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The Rocky Mountain range stretches for over 3,000 miles, from New Mexico to the northernmost reaches of British Columbia.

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Rocky Mountain National Park is one of many national parks in the range; in Canada, Banff, Jasper, Kootenay and Yoho; on the US side, Yellowstone, Grand Teton, Glacier and more.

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Rocky Mountain National park was dedicated on September 4, 1915, and became America’s tenth national park. At 14,259, it was also America’s highest. That has changed in 101 years. Currently, it’s one of the five highest parks in the lower 48, because Denali beats everything, obviously.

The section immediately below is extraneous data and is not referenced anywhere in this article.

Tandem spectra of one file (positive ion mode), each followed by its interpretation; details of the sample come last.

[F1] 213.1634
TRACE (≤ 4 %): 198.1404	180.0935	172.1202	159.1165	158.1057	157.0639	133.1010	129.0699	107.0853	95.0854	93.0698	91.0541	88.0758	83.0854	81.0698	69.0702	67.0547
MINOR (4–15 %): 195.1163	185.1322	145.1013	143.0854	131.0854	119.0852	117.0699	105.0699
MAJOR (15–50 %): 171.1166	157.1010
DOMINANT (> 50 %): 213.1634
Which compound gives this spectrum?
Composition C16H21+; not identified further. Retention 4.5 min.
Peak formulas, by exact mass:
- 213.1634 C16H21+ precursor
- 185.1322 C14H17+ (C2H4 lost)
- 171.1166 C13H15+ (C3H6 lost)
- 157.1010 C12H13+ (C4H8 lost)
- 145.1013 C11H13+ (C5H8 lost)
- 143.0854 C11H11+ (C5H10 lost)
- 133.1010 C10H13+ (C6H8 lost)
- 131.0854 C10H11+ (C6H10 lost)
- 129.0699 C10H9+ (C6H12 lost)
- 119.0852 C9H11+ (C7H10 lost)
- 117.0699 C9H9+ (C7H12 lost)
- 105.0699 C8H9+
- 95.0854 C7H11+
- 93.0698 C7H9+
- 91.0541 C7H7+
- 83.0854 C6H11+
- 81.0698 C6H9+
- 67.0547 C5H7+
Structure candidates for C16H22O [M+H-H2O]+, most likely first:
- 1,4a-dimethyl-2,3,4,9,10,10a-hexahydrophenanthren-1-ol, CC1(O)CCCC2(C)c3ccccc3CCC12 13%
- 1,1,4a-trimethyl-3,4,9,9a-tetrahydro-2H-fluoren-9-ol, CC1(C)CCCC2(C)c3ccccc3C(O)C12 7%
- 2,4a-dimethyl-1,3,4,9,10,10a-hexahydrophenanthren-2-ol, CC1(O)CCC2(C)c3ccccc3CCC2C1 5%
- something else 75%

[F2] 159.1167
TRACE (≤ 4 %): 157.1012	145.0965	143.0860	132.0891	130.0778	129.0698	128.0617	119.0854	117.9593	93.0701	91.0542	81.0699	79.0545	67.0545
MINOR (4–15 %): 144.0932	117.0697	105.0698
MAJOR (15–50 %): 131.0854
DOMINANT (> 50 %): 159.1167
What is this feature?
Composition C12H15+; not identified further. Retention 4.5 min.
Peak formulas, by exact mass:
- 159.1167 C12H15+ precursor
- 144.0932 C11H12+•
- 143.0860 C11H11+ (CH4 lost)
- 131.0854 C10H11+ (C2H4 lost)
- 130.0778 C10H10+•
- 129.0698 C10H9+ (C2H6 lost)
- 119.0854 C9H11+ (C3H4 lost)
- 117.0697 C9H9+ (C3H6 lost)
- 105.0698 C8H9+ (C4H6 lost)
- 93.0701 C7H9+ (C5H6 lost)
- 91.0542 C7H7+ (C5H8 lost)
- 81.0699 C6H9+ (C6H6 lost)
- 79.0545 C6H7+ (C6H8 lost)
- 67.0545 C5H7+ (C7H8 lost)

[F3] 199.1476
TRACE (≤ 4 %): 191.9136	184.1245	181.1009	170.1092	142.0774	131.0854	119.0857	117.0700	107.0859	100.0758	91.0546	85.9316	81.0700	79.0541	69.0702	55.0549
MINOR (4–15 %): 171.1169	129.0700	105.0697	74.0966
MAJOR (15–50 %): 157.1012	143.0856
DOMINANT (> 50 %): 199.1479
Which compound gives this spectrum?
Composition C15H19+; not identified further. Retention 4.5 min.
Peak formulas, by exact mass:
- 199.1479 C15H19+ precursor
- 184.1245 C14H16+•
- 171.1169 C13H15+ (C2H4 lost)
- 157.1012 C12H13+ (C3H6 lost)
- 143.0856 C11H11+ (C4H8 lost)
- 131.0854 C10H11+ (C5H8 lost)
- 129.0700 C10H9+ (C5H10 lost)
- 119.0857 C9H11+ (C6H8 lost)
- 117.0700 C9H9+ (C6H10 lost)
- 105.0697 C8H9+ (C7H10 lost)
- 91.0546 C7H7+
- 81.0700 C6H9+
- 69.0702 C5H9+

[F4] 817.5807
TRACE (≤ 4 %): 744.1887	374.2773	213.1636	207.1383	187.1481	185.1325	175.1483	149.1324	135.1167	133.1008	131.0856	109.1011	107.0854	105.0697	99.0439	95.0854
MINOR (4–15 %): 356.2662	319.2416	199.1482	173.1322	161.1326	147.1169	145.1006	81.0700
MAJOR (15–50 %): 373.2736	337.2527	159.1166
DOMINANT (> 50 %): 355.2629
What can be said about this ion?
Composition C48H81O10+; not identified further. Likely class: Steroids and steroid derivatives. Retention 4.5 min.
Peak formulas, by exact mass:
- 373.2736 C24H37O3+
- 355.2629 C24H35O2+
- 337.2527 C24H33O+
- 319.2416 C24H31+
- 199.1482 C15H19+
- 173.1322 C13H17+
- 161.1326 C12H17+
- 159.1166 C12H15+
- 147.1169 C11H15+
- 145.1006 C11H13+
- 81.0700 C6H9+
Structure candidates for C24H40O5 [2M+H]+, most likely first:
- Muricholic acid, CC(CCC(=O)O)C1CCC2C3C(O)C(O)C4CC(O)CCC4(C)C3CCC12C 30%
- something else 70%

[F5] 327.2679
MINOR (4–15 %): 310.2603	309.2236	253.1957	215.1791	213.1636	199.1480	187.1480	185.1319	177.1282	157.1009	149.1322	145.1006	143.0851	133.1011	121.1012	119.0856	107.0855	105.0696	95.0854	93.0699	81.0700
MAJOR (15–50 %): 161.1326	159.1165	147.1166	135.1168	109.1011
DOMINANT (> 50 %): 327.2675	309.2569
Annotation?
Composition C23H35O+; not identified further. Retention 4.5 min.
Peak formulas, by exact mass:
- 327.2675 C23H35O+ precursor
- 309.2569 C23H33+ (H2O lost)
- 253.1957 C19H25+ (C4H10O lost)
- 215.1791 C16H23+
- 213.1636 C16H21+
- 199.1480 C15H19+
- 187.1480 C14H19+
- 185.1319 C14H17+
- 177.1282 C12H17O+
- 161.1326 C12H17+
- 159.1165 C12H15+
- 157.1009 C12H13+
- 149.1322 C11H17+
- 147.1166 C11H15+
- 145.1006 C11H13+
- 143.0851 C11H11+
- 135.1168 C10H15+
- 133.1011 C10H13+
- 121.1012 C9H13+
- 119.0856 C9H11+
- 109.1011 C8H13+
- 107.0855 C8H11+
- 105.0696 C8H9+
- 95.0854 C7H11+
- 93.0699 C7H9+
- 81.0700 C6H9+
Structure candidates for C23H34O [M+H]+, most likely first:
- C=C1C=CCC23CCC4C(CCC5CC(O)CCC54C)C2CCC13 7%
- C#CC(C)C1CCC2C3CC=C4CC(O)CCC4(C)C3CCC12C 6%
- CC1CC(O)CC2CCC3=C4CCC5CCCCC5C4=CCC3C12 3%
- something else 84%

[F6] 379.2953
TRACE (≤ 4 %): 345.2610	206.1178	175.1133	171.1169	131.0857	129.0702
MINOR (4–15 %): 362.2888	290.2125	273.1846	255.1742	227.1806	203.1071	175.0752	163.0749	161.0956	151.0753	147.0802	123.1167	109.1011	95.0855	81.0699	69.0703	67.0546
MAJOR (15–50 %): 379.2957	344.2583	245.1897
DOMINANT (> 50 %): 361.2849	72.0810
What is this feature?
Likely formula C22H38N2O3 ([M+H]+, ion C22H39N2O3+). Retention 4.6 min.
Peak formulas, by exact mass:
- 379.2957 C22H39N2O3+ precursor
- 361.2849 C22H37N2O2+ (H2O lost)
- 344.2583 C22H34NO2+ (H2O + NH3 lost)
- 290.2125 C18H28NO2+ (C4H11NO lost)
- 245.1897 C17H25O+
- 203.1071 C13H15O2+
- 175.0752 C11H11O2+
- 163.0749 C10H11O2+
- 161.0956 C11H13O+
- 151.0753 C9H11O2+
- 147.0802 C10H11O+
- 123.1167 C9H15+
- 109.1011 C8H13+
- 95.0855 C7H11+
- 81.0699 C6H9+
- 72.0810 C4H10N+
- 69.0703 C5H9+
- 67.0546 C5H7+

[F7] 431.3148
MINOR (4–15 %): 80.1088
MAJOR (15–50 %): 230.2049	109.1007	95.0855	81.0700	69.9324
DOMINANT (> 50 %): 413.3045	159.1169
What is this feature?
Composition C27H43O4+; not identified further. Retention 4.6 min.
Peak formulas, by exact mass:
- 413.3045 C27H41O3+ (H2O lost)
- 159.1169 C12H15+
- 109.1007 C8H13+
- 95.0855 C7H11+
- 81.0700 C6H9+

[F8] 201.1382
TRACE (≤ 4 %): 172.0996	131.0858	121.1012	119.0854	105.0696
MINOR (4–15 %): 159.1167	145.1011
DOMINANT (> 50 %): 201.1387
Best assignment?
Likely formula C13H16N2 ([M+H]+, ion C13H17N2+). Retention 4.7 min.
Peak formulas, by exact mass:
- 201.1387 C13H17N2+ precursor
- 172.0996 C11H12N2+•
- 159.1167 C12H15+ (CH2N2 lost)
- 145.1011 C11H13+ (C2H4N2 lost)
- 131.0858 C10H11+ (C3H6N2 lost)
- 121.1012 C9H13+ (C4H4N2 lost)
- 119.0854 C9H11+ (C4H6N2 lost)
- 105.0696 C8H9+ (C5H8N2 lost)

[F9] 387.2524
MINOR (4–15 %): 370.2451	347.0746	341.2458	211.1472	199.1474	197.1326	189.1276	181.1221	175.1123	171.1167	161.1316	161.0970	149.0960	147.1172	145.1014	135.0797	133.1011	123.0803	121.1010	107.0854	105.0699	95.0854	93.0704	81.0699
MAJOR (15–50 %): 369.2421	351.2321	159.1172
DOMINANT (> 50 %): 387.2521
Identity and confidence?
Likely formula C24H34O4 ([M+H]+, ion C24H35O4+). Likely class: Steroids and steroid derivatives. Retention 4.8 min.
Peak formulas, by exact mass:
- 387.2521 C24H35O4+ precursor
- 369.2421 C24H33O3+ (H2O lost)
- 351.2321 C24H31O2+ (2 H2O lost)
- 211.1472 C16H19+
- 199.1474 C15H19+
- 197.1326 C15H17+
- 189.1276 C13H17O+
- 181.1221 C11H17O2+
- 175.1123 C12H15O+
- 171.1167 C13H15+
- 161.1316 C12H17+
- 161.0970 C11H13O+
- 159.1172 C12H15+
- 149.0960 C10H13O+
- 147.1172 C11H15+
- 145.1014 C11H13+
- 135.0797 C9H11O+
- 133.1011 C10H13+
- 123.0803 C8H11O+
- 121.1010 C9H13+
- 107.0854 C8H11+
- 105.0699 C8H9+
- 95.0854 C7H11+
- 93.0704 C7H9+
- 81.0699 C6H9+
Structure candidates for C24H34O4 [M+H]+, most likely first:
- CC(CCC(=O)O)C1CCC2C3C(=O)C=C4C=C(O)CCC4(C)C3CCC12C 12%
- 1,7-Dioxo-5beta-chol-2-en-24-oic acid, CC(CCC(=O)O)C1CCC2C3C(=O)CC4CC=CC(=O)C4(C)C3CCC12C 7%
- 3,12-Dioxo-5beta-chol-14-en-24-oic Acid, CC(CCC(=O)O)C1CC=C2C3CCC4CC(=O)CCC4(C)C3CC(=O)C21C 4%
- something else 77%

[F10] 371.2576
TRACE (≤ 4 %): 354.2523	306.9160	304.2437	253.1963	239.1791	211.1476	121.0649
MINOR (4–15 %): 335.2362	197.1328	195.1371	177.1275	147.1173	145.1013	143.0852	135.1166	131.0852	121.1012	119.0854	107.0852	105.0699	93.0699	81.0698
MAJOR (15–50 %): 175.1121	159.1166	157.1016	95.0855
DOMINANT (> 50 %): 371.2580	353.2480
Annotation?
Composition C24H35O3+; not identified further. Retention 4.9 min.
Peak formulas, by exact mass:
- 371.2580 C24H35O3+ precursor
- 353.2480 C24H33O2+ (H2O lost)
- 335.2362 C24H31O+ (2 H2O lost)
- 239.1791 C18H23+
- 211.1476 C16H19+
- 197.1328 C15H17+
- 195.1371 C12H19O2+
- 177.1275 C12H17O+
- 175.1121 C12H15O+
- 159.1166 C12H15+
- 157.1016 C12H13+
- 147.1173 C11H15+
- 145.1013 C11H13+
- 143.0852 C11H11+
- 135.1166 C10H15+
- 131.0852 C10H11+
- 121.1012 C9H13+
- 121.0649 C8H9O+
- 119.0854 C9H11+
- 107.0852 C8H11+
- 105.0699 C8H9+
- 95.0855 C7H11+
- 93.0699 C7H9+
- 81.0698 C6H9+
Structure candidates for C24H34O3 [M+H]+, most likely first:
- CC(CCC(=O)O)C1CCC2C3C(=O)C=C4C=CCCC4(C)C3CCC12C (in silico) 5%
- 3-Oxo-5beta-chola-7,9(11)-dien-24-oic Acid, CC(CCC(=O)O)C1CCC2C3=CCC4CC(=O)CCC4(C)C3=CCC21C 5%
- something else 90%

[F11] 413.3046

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Rocky Mountain is still one of the America’s largest parks, at 416 square miles and 265,769 acres of wilderness. It hosts over three million visitors per year. Motorists enjoy the highest paved road in America.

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Hikers, campers and climbers are drawn by its 35 trailheads, 260 miles of horse trails, and the gorgeous waterfalls that tumble through the park’s almost 500 miles of streams and creeks, including the headwaters of the Colorado River.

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Those are some impressive numbers. But the park’s visual splendor is even more impressive.